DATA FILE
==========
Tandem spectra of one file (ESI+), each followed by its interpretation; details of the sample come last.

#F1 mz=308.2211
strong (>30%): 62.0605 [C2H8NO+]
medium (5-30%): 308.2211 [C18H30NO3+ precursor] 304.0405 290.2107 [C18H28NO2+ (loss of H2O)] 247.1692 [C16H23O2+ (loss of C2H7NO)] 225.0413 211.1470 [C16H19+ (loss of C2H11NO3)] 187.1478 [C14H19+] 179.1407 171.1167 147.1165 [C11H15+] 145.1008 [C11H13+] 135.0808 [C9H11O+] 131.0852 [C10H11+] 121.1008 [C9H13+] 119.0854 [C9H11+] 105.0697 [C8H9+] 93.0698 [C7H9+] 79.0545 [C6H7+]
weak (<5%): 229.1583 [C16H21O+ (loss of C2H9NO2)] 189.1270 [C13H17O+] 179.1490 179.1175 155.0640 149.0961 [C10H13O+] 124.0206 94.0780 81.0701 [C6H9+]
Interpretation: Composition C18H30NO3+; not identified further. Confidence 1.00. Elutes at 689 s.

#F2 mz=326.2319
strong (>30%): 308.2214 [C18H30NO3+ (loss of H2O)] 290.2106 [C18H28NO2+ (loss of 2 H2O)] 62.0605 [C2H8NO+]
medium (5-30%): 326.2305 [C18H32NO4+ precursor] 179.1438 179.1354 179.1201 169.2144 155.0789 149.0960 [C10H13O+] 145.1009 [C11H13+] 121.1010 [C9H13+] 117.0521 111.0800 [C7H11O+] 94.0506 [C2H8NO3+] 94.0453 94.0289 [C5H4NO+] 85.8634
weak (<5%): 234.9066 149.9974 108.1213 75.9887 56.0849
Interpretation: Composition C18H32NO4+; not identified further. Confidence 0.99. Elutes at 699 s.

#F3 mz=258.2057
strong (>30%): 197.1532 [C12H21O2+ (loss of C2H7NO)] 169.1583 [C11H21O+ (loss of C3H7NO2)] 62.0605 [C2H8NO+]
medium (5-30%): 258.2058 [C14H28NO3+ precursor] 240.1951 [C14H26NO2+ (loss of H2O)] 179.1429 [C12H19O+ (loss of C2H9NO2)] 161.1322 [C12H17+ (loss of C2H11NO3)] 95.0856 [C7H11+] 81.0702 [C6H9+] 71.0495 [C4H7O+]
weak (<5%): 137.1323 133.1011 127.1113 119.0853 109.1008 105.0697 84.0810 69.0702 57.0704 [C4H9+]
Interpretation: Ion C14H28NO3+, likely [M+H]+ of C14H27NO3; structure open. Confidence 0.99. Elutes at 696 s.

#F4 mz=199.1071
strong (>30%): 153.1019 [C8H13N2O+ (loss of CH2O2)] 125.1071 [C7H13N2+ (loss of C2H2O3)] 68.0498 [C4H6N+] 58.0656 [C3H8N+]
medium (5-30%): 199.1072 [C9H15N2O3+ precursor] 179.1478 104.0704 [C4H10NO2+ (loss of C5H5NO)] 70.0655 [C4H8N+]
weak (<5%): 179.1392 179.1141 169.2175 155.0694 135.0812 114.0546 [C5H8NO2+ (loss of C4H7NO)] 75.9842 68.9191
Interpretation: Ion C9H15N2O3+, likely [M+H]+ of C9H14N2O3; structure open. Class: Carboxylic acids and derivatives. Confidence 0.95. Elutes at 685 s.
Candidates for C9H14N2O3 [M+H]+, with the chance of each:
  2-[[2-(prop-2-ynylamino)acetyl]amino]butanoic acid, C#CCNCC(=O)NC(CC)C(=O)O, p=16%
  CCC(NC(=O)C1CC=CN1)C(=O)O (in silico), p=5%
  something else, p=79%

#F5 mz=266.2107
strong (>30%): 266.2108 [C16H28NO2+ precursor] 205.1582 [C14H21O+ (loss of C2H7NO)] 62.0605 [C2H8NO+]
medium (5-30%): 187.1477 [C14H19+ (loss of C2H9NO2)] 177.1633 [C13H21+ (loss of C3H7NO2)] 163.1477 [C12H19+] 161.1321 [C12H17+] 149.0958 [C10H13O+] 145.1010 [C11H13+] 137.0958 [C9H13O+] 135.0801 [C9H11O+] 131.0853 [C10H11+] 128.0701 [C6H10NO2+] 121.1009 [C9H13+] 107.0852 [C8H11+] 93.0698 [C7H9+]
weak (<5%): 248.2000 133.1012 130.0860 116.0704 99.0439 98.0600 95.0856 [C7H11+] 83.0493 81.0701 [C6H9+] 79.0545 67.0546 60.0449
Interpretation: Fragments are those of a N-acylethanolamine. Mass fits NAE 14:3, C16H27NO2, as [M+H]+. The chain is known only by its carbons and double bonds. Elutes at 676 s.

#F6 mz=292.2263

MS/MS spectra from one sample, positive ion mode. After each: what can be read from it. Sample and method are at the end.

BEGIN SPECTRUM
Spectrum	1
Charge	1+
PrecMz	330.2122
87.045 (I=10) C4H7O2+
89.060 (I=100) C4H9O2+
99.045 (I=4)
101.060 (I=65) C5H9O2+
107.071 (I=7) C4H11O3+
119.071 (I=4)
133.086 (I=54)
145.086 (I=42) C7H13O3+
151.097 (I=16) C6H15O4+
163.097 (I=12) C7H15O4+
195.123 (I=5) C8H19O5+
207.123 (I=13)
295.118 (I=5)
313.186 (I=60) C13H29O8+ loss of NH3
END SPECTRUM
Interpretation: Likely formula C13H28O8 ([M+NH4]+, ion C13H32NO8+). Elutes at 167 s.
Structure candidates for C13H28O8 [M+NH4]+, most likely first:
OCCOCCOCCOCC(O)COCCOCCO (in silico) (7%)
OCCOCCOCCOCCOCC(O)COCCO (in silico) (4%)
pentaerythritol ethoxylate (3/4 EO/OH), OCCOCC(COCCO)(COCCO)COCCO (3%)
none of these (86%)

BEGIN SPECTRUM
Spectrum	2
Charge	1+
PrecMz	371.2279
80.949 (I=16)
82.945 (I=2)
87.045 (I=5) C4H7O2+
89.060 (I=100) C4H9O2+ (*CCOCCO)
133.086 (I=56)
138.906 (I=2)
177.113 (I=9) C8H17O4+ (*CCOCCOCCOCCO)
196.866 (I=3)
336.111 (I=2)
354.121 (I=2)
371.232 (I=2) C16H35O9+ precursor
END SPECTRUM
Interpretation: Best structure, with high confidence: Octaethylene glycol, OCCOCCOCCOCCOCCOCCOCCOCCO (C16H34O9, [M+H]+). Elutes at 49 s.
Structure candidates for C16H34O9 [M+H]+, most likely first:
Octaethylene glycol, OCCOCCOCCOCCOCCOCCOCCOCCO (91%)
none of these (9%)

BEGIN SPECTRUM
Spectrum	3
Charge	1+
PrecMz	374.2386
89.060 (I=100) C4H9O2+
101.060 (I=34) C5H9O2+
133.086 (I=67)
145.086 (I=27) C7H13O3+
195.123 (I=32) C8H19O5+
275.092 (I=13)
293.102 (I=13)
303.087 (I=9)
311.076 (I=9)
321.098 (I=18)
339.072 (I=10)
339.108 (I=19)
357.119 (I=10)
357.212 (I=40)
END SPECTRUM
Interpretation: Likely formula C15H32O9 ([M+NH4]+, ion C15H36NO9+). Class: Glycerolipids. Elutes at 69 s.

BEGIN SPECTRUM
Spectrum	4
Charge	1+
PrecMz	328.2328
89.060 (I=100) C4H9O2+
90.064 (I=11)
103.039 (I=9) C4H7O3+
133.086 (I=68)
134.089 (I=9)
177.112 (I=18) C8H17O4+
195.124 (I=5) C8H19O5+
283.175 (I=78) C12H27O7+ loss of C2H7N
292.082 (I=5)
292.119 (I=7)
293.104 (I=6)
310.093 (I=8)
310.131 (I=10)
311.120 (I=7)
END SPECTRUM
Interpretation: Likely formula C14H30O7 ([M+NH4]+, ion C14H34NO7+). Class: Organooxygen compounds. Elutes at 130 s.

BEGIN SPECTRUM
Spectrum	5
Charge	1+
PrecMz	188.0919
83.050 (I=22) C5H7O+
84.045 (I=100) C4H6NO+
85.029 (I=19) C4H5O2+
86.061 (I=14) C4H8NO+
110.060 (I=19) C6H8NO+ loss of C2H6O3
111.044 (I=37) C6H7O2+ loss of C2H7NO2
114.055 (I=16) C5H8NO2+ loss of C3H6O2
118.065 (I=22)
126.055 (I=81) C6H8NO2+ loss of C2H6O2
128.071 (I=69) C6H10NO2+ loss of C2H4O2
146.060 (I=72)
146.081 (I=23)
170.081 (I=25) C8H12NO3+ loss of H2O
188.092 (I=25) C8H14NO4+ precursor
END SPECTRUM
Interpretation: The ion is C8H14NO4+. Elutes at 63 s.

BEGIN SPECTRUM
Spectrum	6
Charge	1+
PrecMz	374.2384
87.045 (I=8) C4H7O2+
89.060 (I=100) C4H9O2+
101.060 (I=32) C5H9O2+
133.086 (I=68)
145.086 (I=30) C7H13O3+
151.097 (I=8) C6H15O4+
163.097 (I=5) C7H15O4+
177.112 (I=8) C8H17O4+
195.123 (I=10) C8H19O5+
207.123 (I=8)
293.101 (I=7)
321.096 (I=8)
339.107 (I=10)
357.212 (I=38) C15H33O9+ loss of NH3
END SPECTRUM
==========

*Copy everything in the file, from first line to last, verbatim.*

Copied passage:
Tandem spectra of one file (ESI+), each followed by its interpretation; details of the sample come last.

#F1 mz=308.2211
strong (>30%): 62.0605 [C2H8NO+]
medium (5-30%): 308.2211 [C18H30NO3+ precursor] 304.0405 290.2107 [C18H28NO2+ (loss of H2O)] 247.1692 [C16H23O2+ (loss of C2H7NO)] 225.0413 211.1470 [C16H19+ (loss of C2H11NO3)] 187.1478 [C14H19+] 179.1407 171.1167 147.1165 [C11H15+] 145.1008 [C11H13+] 135.0808 [C9H11O+] 131.0852 [C10H11+] 121.1008 [C9H13+] 119.0854 [C9H11+] 105.0697 [C8H9+] 93.0698 [C7H9+] 79.0545 [C6H7+]
weak (<5%): 229.1583 [C16H21O+ (loss of C2H9NO2)] 189.1270 [C13H17O+] 179.1490 179.1175 155.0640 149.0961 [C10H13O+] 124.0206 94.0780 81.0701 [C6H9+]
Interpretation: Composition C18H30NO3+; not identified further. Confidence 1.00. Elutes at 689 s.

#F2 mz=326.2319
strong (>30%): 308.2214 [C18H30NO3+ (loss of H2O)] 290.2106 [C18H28NO2+ (loss of 2 H2O)] 62.0605 [C2H8NO+]
medium (5-30%): 326.2305 [C18H32NO4+ precursor] 179.1438 179.1354 179.1201 169.2144 155.0789 149.0960 [C10H13O+] 145.1009 [C11H13+] 121.1010 [C9H13+] 117.0521 111.0800 [C7H11O+] 94.0506 [C2H8NO3+] 94.0453 94.0289 [C5H4NO+] 85.8634
weak (<5%): 234.9066 149.9974 108.1213 75.9887 56.0849
Interpretation: Composition C18H32NO4+; not identified further. Confidence 0.99. Elutes at 699 s.

#F3 mz=258.2057
strong (>30%): 197.1532 [C12H21O2+ (loss of C2H7NO)] 169.1583 [C11H21O+ (loss of C3H7NO2)] 62.0605 [C2H8NO+]
medium (5-30%): 258.2058 [C14H28NO3+ precursor] 240.1951 [C14H26NO2+ (loss of H2O)] 179.1429 [C12H19O+ (loss of C2H9NO2)] 161.1322 [C12H17+ (loss of C2H11NO3)] 95.0856 [C7H11+] 81.0702 [C6H9+] 71.0495 [C4H7O+]
weak (<5%): 137.1323 133.1011 127.1113 119.0853 109.1008 105.0697 84.0810 69.0702 57.0704 [C4H9+]
Interpretation: Ion C14H28NO3+, likely [M+H]+ of C14H27NO3; structure open. Confidence 0.99. Elutes at 696 s.

#F4 mz=199.1071
strong (>30%): 153.1019 [C8H13N2O+ (loss of CH2O2)] 125.1071 [C7H13N2+ (loss of C2H2O3)] 68.0498 [C4H6N+] 58.0656 [C3H8N+]
medium (5-30%): 199.1072 [C9H15N2O3+ precursor] 179.1478 104.0704 [C4H10NO2+ (loss of C5H5NO)] 70.0655 [C4H8N+]
weak (<5%): 179.1392 179.1141 169.2175 155.0694 135.0812 114.0546 [C5H8NO2+ (loss of C4H7NO)] 75.9842 68.9191
Interpretation: Ion C9H15N2O3+, likely [M+H]+ of C9H14N2O3; structure open. Class: Carboxylic acids and derivatives. Confidence 0.95. Elutes at 685 s.
Candidates for C9H14N2O3 [M+H]+, with the chance of each:
  2-[[2-(prop-2-ynylamino)acetyl]amino]butanoic acid, C#CCNCC(=O)NC(CC)C(=O)O, p=16%
  CCC(NC(=O)C1CC=CN1)C(=O)O (in silico), p=5%
  something else, p=79%

#F5 mz=266.2107
strong (>30%): 266.2108 [C16H28NO2+ precursor] 205.1582 [C14H21O+ (loss of C2H7NO)] 62.0605 [C2H8NO+]
medium (5-30%): 187.1477 [C14H19+ (loss of C2H9NO2)] 177.1633 [C13H21+ (loss of C3H7NO2)] 163.1477 [C12H19+] 161.1321 [C12H17+] 149.0958 [C10H13O+] 145.1010 [C11H13+] 137.0958 [C9H13O+] 135.0801 [C9H11O+] 131.0853 [C10H11+] 128.0701 [C6H10NO2+] 121.1009 [C9H13+] 107.0852 [C8H11+] 93.0698 [C7H9+]
weak (<5%): 248.2000 133.1012 130.0860 116.0704 99.0439 98.0600 95.0856 [C7H11+] 83.0493 81.0701 [C6H9+] 79.0545 67.0546 60.0449
Interpretation: Fragments are those of a N-acylethanolamine. Mass fits NAE 14:3, C16H27NO2, as [M+H]+. The chain is known only by its carbons and double bonds. Elutes at 676 s.

#F6 mz=292.2263

MS/MS spectra from one sample, positive ion mode. After each: what can be read from it. Sample and method are at the end.

BEGIN SPECTRUM
Spectrum	1
Charge	1+
PrecMz	330.2122
87.045 (I=10) C4H7O2+
89.060 (I=100) C4H9O2+
99.045 (I=4)
101.060 (I=65) C5H9O2+
107.071 (I=7) C4H11O3+
119.071 (I=4)
133.086 (I=54)
145.086 (I=42) C7H13O3+
151.097 (I=16) C6H15O4+
163.097 (I=12) C7H15O4+
195.123 (I=5) C8H19O5+
207.123 (I=13)
295.118 (I=5)
313.186 (I=60) C13H29O8+ loss of NH3
END SPECTRUM
Interpretation: Likely formula C13H28O8 ([M+NH4]+, ion C13H32NO8+). Elutes at 167 s.
Structure candidates for C13H28O8 [M+NH4]+, most likely first:
OCCOCCOCCOCC(O)COCCOCCO (in silico) (7%)
OCCOCCOCCOCCOCC(O)COCCO (in silico) (4%)
pentaerythritol ethoxylate (3/4 EO/OH), OCCOCC(COCCO)(COCCO)COCCO (3%)
none of these (86%)

BEGIN SPECTRUM
Spectrum	2
Charge	1+
PrecMz	371.2279
80.949 (I=16)
82.945 (I=2)
87.045 (I=5) C4H7O2+
89.060 (I=100) C4H9O2+ (*CCOCCO)
133.086 (I=56)
138.906 (I=2)
177.113 (I=9) C8H17O4+ (*CCOCCOCCOCCO)
196.866 (I=3)
336.111 (I=2)
354.121 (I=2)
371.232 (I=2) C16H35O9+ precursor
END SPECTRUM
Interpretation: Best structure, with high confidence: Octaethylene glycol, OCCOCCOCCOCCOCCOCCOCCOCCO (C16H34O9, [M+H]+). Elutes at 49 s.
Structure candidates for C16H34O9 [M+H]+, most likely first:
Octaethylene glycol, OCCOCCOCCOCCOCCOCCOCCOCCO (91%)
none of these (9%)

BEGIN SPECTRUM
Spectrum	3
Charge	1+
PrecMz	374.2386
89.060 (I=100) C4H9O2+
101.060 (I=34) C5H9O2+
133.086 (I=67)
145.086 (I=27) C7H13O3+
195.123 (I=32) C8H19O5+
275.092 (I=13)
293.102 (I=13)
303.087 (I=9)
311.076 (I=9)
321.098 (I=18)
339.072 (I=10)
339.108 (I=19)
357.119 (I=10)
357.212 (I=40)
END SPECTRUM
Interpretation: Likely formula C15H32O9 ([M+NH4]+, ion C15H36NO9+). Class: Glycerolipids. Elutes at 69 s.

BEGIN SPECTRUM
Spectrum	4
Charge	1+
PrecMz	328.2328
89.060 (I=100) C4H9O2+
90.064 (I=11)
103.039 (I=9) C4H7O3+
133.086 (I=68)
134.089 (I=9)
177.112 (I=18) C8H17O4+
195.124 (I=5) C8H19O5+
283.175 (I=78) C12H27O7+ loss of C2H7N
292.082 (I=5)
292.119 (I=7)
293.104 (I=6)
310.093 (I=8)
310.131 (I=10)
311.120 (I=7)
END SPECTRUM
Interpretation: Likely formula C14H30O7 ([M+NH4]+, ion C14H34NO7+). Class: Organooxygen compounds. Elutes at 130 s.

BEGIN SPECTRUM
Spectrum	5
Charge	1+
PrecMz	188.0919
83.050 (I=22) C5H7O+
84.045 (I=100) C4H6NO+
85.029 (I=19) C4H5O2+
86.061 (I=14) C4H8NO+
110.060 (I=19) C6H8NO+ loss of C2H6O3
111.044 (I=37) C6H7O2+ loss of C2H7NO2
114.055 (I=16) C5H8NO2+ loss of C3H6O2
118.065 (I=22)
126.055 (I=81) C6H8NO2+ loss of C2H6O2
128.071 (I=69) C6H10NO2+ loss of C2H4O2
146.060 (I=72)
146.081 (I=23)
170.081 (I=25) C8H12NO3+ loss of H2O
188.092 (I=25) C8H14NO4+ precursor
END SPECTRUM
Interpretation: The ion is C8H14NO4+. Elutes at 63 s.

BEGIN SPECTRUM
Spectrum	6
Charge	1+
PrecMz	374.2384
87.045 (I=8) C4H7O2+
89.060 (I=100) C4H9O2+
101.060 (I=32) C5H9O2+
133.086 (I=68)
145.086 (I=30) C7H13O3+
151.097 (I=8) C6H15O4+
163.097 (I=5) C7H15O4+
177.112 (I=8) C8H17O4+
195.123 (I=10) C8H19O5+
207.123 (I=8)
293.101 (I=7)
321.096 (I=8)
339.107 (I=10)
357.212 (I=38) C15H33O9+ loss of NH3
END SPECTRUM